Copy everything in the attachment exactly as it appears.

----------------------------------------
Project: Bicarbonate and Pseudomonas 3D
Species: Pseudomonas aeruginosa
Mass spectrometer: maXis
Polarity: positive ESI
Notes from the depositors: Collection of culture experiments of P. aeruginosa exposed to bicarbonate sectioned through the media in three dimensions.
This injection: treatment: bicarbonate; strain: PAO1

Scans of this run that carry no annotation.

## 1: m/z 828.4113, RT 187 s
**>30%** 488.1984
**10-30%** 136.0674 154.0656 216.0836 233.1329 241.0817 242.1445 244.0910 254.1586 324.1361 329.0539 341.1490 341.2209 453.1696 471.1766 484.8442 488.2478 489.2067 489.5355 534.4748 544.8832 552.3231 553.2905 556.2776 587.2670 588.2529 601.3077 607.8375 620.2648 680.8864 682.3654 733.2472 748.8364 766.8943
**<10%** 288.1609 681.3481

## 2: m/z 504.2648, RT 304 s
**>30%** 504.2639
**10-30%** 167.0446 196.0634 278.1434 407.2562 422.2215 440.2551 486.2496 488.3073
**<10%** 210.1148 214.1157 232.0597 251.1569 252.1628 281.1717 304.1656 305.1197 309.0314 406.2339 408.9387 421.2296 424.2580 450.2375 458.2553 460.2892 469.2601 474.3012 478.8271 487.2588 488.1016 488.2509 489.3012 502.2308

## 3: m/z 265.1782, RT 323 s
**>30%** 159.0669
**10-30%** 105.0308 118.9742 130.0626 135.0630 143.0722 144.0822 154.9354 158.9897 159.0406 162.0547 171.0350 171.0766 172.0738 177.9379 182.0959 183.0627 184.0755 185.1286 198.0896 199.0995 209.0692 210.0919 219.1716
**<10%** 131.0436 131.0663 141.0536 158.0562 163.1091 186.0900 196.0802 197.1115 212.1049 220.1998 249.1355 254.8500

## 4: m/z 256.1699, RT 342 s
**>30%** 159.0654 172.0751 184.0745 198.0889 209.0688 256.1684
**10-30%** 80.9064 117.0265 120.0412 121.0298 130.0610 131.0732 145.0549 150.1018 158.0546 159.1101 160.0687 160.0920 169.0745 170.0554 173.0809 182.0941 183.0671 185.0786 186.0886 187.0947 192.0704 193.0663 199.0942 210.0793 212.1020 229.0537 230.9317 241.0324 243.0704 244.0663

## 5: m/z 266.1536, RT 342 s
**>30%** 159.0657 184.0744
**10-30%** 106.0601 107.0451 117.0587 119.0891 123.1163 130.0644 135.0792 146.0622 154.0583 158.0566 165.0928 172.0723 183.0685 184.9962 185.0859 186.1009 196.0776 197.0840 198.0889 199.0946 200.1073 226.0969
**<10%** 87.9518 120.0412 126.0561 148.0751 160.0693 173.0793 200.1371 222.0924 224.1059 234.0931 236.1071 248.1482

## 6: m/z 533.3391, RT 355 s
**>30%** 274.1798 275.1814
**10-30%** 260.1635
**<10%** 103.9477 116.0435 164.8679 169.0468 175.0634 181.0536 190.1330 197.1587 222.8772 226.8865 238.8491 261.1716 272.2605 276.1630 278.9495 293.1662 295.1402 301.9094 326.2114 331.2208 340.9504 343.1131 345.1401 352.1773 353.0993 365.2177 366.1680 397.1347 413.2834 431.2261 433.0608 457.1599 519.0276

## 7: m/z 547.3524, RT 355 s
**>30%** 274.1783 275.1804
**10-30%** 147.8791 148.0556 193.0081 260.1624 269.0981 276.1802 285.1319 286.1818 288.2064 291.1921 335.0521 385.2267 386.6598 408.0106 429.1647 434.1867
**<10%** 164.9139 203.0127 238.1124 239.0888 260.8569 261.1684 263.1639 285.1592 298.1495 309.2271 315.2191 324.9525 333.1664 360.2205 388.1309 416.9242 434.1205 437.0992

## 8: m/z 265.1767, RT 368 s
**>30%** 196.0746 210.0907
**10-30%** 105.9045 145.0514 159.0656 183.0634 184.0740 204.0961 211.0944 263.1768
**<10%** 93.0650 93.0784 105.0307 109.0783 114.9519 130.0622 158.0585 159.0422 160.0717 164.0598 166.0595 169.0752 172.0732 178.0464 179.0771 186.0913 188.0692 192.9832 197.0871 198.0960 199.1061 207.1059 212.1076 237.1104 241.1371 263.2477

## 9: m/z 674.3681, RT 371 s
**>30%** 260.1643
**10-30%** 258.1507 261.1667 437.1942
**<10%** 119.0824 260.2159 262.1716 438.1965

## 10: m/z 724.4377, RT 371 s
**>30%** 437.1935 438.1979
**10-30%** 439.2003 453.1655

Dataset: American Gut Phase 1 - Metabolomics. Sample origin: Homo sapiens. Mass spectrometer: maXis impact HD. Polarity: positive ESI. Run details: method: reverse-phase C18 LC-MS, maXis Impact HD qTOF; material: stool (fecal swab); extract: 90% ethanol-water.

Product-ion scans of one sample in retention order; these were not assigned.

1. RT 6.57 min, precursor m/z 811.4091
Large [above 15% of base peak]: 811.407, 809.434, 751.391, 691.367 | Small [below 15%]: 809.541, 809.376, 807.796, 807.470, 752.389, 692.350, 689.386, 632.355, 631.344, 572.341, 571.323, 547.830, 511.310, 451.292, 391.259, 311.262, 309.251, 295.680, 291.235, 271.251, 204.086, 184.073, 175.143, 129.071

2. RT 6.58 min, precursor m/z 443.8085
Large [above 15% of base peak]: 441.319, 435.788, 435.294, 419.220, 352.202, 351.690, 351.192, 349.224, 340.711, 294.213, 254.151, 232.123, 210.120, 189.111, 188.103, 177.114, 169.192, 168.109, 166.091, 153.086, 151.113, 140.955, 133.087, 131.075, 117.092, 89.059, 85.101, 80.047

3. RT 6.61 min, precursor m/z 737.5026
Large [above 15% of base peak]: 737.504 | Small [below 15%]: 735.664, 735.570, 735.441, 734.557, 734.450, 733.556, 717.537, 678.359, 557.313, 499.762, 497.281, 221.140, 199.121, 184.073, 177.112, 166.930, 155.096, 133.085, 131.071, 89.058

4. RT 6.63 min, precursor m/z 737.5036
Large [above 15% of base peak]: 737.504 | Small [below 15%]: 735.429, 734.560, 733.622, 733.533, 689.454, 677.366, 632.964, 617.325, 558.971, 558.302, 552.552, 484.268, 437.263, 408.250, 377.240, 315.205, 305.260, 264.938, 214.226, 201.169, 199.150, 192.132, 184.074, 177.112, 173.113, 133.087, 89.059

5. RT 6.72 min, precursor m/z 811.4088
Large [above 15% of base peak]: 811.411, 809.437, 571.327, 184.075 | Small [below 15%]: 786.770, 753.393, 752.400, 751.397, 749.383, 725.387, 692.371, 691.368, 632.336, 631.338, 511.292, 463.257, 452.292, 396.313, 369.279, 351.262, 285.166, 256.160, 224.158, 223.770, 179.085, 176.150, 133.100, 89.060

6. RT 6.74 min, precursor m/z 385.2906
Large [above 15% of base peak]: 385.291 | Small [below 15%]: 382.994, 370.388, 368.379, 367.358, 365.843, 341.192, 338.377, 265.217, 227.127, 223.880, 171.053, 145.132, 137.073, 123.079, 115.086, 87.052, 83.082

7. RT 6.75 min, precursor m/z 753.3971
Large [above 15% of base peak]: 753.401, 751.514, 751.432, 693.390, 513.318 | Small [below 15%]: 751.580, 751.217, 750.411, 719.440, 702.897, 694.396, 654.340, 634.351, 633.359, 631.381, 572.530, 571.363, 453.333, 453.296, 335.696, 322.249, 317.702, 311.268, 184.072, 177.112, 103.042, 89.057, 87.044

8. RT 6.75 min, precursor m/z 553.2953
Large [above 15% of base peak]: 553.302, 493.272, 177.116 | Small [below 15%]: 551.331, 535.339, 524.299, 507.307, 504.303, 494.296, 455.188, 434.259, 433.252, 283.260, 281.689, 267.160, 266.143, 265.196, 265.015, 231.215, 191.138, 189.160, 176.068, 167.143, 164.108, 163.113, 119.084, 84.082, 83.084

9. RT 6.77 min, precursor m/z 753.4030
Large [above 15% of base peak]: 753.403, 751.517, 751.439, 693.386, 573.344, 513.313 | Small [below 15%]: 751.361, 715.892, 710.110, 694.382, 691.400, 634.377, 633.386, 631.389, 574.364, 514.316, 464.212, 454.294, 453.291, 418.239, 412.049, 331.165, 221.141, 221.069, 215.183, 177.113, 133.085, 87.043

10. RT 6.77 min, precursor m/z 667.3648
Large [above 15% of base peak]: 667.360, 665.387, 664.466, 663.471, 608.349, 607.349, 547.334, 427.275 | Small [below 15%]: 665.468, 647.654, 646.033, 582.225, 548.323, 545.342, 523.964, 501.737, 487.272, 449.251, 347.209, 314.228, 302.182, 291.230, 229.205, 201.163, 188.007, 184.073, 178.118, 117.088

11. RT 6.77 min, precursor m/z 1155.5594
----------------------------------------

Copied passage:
Project: Bicarbonate and Pseudomonas 3D
Species: Pseudomonas aeruginosa
Mass spectrometer: maXis
Polarity: positive ESI
Notes from the depositors: Collection of culture experiments of P. aeruginosa exposed to bicarbonate sectioned through the media in three dimensions.
This injection: treatment: bicarbonate; strain: PAO1

Scans of this run that carry no annotation.

## 1: m/z 828.4113, RT 187 s
**>30%** 488.1984
**10-30%** 136.0674 154.0656 216.0836 233.1329 241.0817 242.1445 244.0910 254.1586 324.1361 329.0539 341.1490 341.2209 453.1696 471.1766 484.8442 488.2478 489.2067 489.5355 534.4748 544.8832 552.3231 553.2905 556.2776 587.2670 588.2529 601.3077 607.8375 620.2648 680.8864 682.3654 733.2472 748.8364 766.8943
**<10%** 288.1609 681.3481

## 2: m/z 504.2648, RT 304 s
**>30%** 504.2639
**10-30%** 167.0446 196.0634 278.1434 407.2562 422.2215 440.2551 486.2496 488.3073
**<10%** 210.1148 214.1157 232.0597 251.1569 252.1628 281.1717 304.1656 305.1197 309.0314 406.2339 408.9387 421.2296 424.2580 450.2375 458.2553 460.2892 469.2601 474.3012 478.8271 487.2588 488.1016 488.2509 489.3012 502.2308

## 3: m/z 265.1782, RT 323 s
**>30%** 159.0669
**10-30%** 105.0308 118.9742 130.0626 135.0630 143.0722 144.0822 154.9354 158.9897 159.0406 162.0547 171.0350 171.0766 172.0738 177.9379 182.0959 183.0627 184.0755 185.1286 198.0896 199.0995 209.0692 210.0919 219.1716
**<10%** 131.0436 131.0663 141.0536 158.0562 163.1091 186.0900 196.0802 197.1115 212.1049 220.1998 249.1355 254.8500

## 4: m/z 256.1699, RT 342 s
**>30%** 159.0654 172.0751 184.0745 198.0889 209.0688 256.1684
**10-30%** 80.9064 117.0265 120.0412 121.0298 130.0610 131.0732 145.0549 150.1018 158.0546 159.1101 160.0687 160.0920 169.0745 170.0554 173.0809 182.0941 183.0671 185.0786 186.0886 187.0947 192.0704 193.0663 199.0942 210.0793 212.1020 229.0537 230.9317 241.0324 243.0704 244.0663

## 5: m/z 266.1536, RT 342 s
**>30%** 159.0657 184.0744
**10-30%** 106.0601 107.0451 117.0587 119.0891 123.1163 130.0644 135.0792 146.0622 154.0583 158.0566 165.0928 172.0723 183.0685 184.9962 185.0859 186.1009 196.0776 197.0840 198.0889 199.0946 200.1073 226.0969
**<10%** 87.9518 120.0412 126.0561 148.0751 160.0693 173.0793 200.1371 222.0924 224.1059 234.0931 236.1071 248.1482

## 6: m/z 533.3391, RT 355 s
**>30%** 274.1798 275.1814
**10-30%** 260.1635
**<10%** 103.9477 116.0435 164.8679 169.0468 175.0634 181.0536 190.1330 197.1587 222.8772 226.8865 238.8491 261.1716 272.2605 276.1630 278.9495 293.1662 295.1402 301.9094 326.2114 331.2208 340.9504 343.1131 345.1401 352.1773 353.0993 365.2177 366.1680 397.1347 413.2834 431.2261 433.0608 457.1599 519.0276

## 7: m/z 547.3524, RT 355 s
**>30%** 274.1783 275.1804
**10-30%** 147.8791 148.0556 193.0081 260.1624 269.0981 276.1802 285.1319 286.1818 288.2064 291.1921 335.0521 385.2267 386.6598 408.0106 429.1647 434.1867
**<10%** 164.9139 203.0127 238.1124 239.0888 260.8569 261.1684 263.1639 285.1592 298.1495 309.2271 315.2191 324.9525 333.1664 360.2205 388.1309 416.9242 434.1205 437.0992

## 8: m/z 265.1767, RT 368 s
**>30%** 196.0746 210.0907
**10-30%** 105.9045 145.0514 159.0656 183.0634 184.0740 204.0961 211.0944 263.1768
**<10%** 93.0650 93.0784 105.0307 109.0783 114.9519 130.0622 158.0585 159.0422 160.0717 164.0598 166.0595 169.0752 172.0732 178.0464 179.0771 186.0913 188.0692 192.9832 197.0871 198.0960 199.1061 207.1059 212.1076 237.1104 241.1371 263.2477

## 9: m/z 674.3681, RT 371 s
**>30%** 260.1643
**10-30%** 258.1507 261.1667 437.1942
**<10%** 119.0824 260.2159 262.1716 438.1965

## 10: m/z 724.4377, RT 371 s
**>30%** 437.1935 438.1979
**10-30%** 439.2003 453.1655

Dataset: American Gut Phase 1 - Metabolomics. Sample origin: Homo sapiens. Mass spectrometer: maXis impact HD. Polarity: positive ESI. Run details: method: reverse-phase C18 LC-MS, maXis Impact HD qTOF; material: stool (fecal swab); extract: 90% ethanol-water.

Product-ion scans of one sample in retention order; these were not assigned.

1. RT 6.57 min, precursor m/z 811.4091
Large [above 15% of base peak]: 811.407, 809.434, 751.391, 691.367 | Small [below 15%]: 809.541, 809.376, 807.796, 807.470, 752.389, 692.350, 689.386, 632.355, 631.344, 572.341, 571.323, 547.830, 511.310, 451.292, 391.259, 311.262, 309.251, 295.680, 291.235, 271.251, 204.086, 184.073, 175.143, 129.071

2. RT 6.58 min, precursor m/z 443.8085
Large [above 15% of base peak]: 441.319, 435.788, 435.294, 419.220, 352.202, 351.690, 351.192, 349.224, 340.711, 294.213, 254.151, 232.123, 210.120, 189.111, 188.103, 177.114, 169.192, 168.109, 166.091, 153.086, 151.113, 140.955, 133.087, 131.075, 117.092, 89.059, 85.101, 80.047

3. RT 6.61 min, precursor m/z 737.5026
Large [above 15% of base peak]: 737.504 | Small [below 15%]: 735.664, 735.570, 735.441, 734.557, 734.450, 733.556, 717.537, 678.359, 557.313, 499.762, 497.281, 221.140, 199.121, 184.073, 177.112, 166.930, 155.096, 133.085, 131.071, 89.058

4. RT 6.63 min, precursor m/z 737.5036
Large [above 15% of base peak]: 737.504 | Small [below 15%]: 735.429, 734.560, 733.622, 733.533, 689.454, 677.366, 632.964, 617.325, 558.971, 558.302, 552.552, 484.268, 437.263, 408.250, 377.240, 315.205, 305.260, 264.938, 214.226, 201.169, 199.150, 192.132, 184.074, 177.112, 173.113, 133.087, 89.059

5. RT 6.72 min, precursor m/z 811.4088
Large [above 15% of base peak]: 811.411, 809.437, 571.327, 184.075 | Small [below 15%]: 786.770, 753.393, 752.400, 751.397, 749.383, 725.387, 692.371, 691.368, 632.336, 631.338, 511.292, 463.257, 452.292, 396.313, 369.279, 351.262, 285.166, 256.160, 224.158, 223.770, 179.085, 176.150, 133.100, 89.060

6. RT 6.74 min, precursor m/z 385.2906
Large [above 15% of base peak]: 385.291 | Small [below 15%]: 382.994, 370.388, 368.379, 367.358, 365.843, 341.192, 338.377, 265.217, 227.127, 223.880, 171.053, 145.132, 137.073, 123.079, 115.086, 87.052, 83.082

7. RT 6.75 min, precursor m/z 753.3971
Large [above 15% of base peak]: 753.401, 751.514, 751.432, 693.390, 513.318 | Small [below 15%]: 751.580, 751.217, 750.411, 719.440, 702.897, 694.396, 654.340, 634.351, 633.359, 631.381, 572.530, 571.363, 453.333, 453.296, 335.696, 322.249, 317.702, 311.268, 184.072, 177.112, 103.042, 89.057, 87.044

8. RT 6.75 min, precursor m/z 553.2953
Large [above 15% of base peak]: 553.302, 493.272, 177.116 | Small [below 15%]: 551.331, 535.339, 524.299, 507.307, 504.303, 494.296, 455.188, 434.259, 433.252, 283.260, 281.689, 267.160, 266.143, 265.196, 265.015, 231.215, 191.138, 189.160, 176.068, 167.143, 164.108, 163.113, 119.084, 84.082, 83.084

9. RT 6.77 min, precursor m/z 753.4030
Large [above 15% of base peak]: 753.403, 751.517, 751.439, 693.386, 573.344, 513.313 | Small [below 15%]: 751.361, 715.892, 710.110, 694.382, 691.400, 634.377, 633.386, 631.389, 574.364, 514.316, 464.212, 454.294, 453.291, 418.239, 412.049, 331.165, 221.141, 221.069, 215.183, 177.113, 133.085, 87.043

10. RT 6.77 min, precursor m/z 667.3648
Large [above 15% of base peak]: 667.360, 665.387, 664.466, 663.471, 608.349, 607.349, 547.334, 427.275 | Small [below 15%]: 665.468, 647.654, 646.033, 582.225, 548.323, 545.342, 523.964, 501.737, 487.272, 449.251, 347.209, 314.228, 302.182, 291.230, 229.205, 201.163, 188.007, 184.073, 178.118, 117.088

11. RT 6.77 min, precursor m/z 1155.5594